How to Repair Nail Holes in Bath Walls From a Shower Door Removal
Shower doors pivot or slide on an aluminum frame that attaches to the shower walls by plastic anchors or cement fasteners. After removing the frame, unsightly holes may remain in the shower walls. The method to repair the holes depends on the type of shower walls. You can repair shower walls covered in ceramic tile or natural stone with a color-matched grout. For shower walls covered in vinyl or fiberglass panels, a color-matched caulk is recommended.
Remove any plastic anchors that remain in the holes. An easy way to do this is by threading a screw into the anchor a couple of turns then pulling it out with a pair of pliers. If screwed in too far, the anchor will expand, making it difficult or impossible to remove.
Scrape away any debris or leftover caulking from the shower walls with a putty knife. Dampen a rag with acetone and clean the area thoroughly. Be careful not to scratch the shower wall surface when using the putty knife.
Use a grout color chart to determine a grout or caulking color similar to that in the shower walls. Since these holes are usually small, a non-sanded grout offers the best results.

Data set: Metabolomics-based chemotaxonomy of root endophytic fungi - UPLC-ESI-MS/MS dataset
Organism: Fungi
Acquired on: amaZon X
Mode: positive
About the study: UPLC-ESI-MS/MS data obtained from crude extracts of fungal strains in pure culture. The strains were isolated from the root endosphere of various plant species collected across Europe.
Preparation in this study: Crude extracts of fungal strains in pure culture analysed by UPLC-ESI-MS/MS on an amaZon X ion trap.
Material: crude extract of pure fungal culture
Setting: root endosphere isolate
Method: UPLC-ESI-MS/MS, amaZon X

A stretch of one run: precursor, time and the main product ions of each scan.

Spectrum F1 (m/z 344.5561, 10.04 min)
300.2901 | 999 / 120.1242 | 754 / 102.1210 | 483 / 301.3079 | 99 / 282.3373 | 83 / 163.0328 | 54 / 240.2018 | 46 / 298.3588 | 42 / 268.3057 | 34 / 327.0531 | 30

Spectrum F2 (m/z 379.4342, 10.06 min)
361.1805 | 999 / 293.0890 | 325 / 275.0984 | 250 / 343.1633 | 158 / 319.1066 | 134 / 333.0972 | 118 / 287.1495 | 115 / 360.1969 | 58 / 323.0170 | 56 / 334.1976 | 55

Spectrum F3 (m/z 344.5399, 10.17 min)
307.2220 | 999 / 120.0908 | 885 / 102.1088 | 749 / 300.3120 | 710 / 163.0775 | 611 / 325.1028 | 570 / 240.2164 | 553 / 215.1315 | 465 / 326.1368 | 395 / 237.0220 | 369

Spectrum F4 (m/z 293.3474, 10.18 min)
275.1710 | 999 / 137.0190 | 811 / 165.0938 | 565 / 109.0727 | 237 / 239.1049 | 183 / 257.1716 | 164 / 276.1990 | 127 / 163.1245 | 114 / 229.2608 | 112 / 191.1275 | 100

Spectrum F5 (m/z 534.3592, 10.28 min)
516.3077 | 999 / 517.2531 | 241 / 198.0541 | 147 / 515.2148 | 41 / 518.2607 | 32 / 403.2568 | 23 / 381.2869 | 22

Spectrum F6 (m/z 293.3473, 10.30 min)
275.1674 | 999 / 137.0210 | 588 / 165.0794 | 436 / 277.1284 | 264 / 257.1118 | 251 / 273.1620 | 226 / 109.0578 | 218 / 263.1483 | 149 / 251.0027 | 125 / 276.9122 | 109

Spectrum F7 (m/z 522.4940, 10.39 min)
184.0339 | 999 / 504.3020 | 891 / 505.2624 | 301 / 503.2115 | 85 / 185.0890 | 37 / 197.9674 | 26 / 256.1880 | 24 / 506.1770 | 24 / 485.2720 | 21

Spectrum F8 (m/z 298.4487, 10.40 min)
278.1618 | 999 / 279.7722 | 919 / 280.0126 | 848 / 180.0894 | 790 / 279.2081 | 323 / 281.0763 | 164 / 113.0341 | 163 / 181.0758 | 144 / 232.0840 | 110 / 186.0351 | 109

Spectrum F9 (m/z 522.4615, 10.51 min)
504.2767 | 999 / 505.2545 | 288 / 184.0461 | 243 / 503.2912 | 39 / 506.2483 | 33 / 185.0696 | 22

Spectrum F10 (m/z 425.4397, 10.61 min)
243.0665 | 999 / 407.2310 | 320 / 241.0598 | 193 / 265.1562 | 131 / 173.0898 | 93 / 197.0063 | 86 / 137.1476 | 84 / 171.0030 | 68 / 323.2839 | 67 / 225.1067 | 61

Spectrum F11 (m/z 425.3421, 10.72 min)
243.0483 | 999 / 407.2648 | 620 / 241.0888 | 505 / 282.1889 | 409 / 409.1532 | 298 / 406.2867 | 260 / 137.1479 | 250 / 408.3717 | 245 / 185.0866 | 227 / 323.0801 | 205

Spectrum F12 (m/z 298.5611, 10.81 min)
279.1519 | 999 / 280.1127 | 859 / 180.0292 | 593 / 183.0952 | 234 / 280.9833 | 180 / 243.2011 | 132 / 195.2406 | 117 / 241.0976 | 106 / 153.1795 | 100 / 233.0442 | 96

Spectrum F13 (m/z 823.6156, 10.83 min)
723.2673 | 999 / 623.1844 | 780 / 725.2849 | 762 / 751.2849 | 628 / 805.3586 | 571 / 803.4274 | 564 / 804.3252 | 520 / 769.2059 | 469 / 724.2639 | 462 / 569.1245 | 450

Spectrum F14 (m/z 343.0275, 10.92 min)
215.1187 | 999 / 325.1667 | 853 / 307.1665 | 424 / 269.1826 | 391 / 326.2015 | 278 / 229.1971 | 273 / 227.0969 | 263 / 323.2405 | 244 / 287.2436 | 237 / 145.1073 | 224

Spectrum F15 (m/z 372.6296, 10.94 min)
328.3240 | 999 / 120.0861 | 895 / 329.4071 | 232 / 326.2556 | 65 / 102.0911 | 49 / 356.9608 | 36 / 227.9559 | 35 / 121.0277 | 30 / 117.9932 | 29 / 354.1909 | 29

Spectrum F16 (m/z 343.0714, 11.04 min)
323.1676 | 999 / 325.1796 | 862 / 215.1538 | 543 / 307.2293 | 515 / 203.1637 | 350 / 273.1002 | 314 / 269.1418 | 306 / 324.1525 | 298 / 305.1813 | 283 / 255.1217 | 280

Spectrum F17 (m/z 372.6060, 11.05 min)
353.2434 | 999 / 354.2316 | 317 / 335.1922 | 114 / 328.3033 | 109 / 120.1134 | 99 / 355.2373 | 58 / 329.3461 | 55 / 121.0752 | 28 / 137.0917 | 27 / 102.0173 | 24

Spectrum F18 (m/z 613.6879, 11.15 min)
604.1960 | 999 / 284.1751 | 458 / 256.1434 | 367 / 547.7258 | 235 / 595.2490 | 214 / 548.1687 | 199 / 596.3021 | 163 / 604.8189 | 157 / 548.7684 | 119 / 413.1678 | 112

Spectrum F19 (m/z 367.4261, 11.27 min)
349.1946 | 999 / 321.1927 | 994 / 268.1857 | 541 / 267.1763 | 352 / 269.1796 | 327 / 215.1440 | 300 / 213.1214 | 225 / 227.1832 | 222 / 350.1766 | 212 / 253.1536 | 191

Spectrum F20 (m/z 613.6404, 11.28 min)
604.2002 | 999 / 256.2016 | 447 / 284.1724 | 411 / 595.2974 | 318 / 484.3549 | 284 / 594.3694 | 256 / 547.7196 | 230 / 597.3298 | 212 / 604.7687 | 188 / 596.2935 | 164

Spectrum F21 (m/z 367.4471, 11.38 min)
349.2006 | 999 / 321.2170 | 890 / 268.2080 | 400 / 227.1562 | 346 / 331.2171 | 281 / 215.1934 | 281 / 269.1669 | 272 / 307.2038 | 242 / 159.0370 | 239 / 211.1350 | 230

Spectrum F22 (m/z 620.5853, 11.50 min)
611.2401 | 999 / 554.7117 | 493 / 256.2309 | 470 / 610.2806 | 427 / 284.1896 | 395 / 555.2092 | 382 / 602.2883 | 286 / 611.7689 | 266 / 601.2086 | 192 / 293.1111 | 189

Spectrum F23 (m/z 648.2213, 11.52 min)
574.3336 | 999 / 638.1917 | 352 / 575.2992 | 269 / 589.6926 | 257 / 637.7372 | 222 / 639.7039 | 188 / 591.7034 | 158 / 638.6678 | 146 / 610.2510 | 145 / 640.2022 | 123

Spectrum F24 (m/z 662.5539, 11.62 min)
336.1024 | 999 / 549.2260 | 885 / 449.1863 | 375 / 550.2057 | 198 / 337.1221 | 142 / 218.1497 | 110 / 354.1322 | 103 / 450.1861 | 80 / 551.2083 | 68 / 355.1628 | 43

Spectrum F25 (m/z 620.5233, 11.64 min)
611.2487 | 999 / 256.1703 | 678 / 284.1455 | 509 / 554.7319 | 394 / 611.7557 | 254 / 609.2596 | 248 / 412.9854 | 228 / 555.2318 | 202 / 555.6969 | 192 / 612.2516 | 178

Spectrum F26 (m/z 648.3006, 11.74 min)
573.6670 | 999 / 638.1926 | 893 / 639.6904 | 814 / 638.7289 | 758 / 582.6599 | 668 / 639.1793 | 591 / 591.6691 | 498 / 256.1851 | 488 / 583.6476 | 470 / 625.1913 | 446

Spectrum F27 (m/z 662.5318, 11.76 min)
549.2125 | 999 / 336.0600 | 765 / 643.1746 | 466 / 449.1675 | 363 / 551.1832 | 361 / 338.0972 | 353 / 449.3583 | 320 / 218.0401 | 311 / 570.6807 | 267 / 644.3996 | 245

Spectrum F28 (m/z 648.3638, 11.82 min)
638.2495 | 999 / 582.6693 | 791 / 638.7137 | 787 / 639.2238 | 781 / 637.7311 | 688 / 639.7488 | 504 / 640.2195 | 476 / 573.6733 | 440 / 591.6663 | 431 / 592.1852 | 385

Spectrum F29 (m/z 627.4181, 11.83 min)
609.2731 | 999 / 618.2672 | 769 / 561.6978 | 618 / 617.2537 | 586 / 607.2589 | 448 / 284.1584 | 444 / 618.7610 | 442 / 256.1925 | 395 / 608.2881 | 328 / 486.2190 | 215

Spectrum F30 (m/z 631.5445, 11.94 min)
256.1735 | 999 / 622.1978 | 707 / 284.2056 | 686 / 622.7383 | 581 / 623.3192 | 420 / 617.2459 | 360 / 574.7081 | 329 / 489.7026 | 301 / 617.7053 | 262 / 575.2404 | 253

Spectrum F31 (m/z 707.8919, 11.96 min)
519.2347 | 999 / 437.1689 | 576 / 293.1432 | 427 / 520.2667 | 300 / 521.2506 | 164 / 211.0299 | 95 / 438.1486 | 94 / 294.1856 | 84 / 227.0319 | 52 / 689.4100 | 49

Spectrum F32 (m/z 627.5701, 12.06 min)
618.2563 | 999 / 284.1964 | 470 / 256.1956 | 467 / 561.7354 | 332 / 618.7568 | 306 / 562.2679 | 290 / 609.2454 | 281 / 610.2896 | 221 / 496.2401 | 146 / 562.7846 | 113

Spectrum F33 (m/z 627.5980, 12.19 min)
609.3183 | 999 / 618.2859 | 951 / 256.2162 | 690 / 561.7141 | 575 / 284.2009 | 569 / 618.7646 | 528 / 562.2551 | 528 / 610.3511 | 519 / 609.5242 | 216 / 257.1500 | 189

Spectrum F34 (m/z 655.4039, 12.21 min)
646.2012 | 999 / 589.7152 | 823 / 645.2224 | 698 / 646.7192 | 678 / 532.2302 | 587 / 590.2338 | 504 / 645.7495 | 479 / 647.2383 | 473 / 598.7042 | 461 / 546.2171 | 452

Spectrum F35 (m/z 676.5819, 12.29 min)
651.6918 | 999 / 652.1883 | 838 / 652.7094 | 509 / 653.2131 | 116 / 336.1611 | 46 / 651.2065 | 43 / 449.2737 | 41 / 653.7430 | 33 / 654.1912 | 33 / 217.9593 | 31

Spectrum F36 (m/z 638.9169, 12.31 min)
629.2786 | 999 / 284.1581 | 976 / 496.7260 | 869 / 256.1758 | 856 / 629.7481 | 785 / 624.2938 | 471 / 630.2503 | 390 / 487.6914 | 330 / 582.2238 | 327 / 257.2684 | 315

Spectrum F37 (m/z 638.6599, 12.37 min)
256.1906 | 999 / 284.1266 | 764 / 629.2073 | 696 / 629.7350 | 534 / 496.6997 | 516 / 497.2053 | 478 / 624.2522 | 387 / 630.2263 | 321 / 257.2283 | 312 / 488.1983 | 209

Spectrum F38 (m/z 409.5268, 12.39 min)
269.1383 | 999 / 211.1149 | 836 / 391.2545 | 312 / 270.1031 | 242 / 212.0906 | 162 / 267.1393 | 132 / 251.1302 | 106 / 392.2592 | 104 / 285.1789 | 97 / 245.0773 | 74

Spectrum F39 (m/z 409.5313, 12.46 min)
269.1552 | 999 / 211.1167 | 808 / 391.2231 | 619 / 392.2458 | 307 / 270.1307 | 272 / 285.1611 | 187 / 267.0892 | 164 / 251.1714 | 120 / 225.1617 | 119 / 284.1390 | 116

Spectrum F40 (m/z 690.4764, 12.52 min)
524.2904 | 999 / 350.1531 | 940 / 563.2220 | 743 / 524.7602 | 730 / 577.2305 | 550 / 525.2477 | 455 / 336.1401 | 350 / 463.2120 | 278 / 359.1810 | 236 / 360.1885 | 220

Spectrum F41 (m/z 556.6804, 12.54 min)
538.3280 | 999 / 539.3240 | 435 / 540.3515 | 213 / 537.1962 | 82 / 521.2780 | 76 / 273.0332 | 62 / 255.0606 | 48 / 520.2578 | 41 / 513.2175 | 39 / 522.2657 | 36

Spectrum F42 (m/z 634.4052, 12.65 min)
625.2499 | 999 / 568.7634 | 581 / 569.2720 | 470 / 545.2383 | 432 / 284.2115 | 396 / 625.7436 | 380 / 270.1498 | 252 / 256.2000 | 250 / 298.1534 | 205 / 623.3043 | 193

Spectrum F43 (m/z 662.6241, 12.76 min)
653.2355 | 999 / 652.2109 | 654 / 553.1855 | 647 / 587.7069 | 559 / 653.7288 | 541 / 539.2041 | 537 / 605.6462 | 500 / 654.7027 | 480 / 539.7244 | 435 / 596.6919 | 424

Mix a small amount of grout in a bucket with a margin trowel to repair holes on ceramic tile or stone shower walls. The grout consistency should be similar to peanut butter.
Fill the nail holes with grout applied with a grout float or the putty knife. Gently wipe away any excess with a damp sponge. For vinyl or fiberglass walls, fill the holes with color-matched tub and tile caulk or silicone. Smooth the caulk into the holes with your finger and wipe away the excess with a damp rag. If using silicone, dampen a rag with acetone to remove any excess.
- You can also insert stainless steel screws into the holes instead of patching them.
- Hire a professional tile installer to replace any damaged tiles.
- Use acetone in a well-ventilated area. To avoid damage to vinyl or fiberglass, test the acetone in a small, inconspicuous area.
Robert Ferguson has been a writer since 2000. His published work includes material for major companies in the home improvement, plumbing, HVAC and power tool industry. Ferguson is a self-employed, licensed building contractor in Florida with more than 30 years of hands on experience experience focusing primarily on residential remodeling, repair, renovation and construction.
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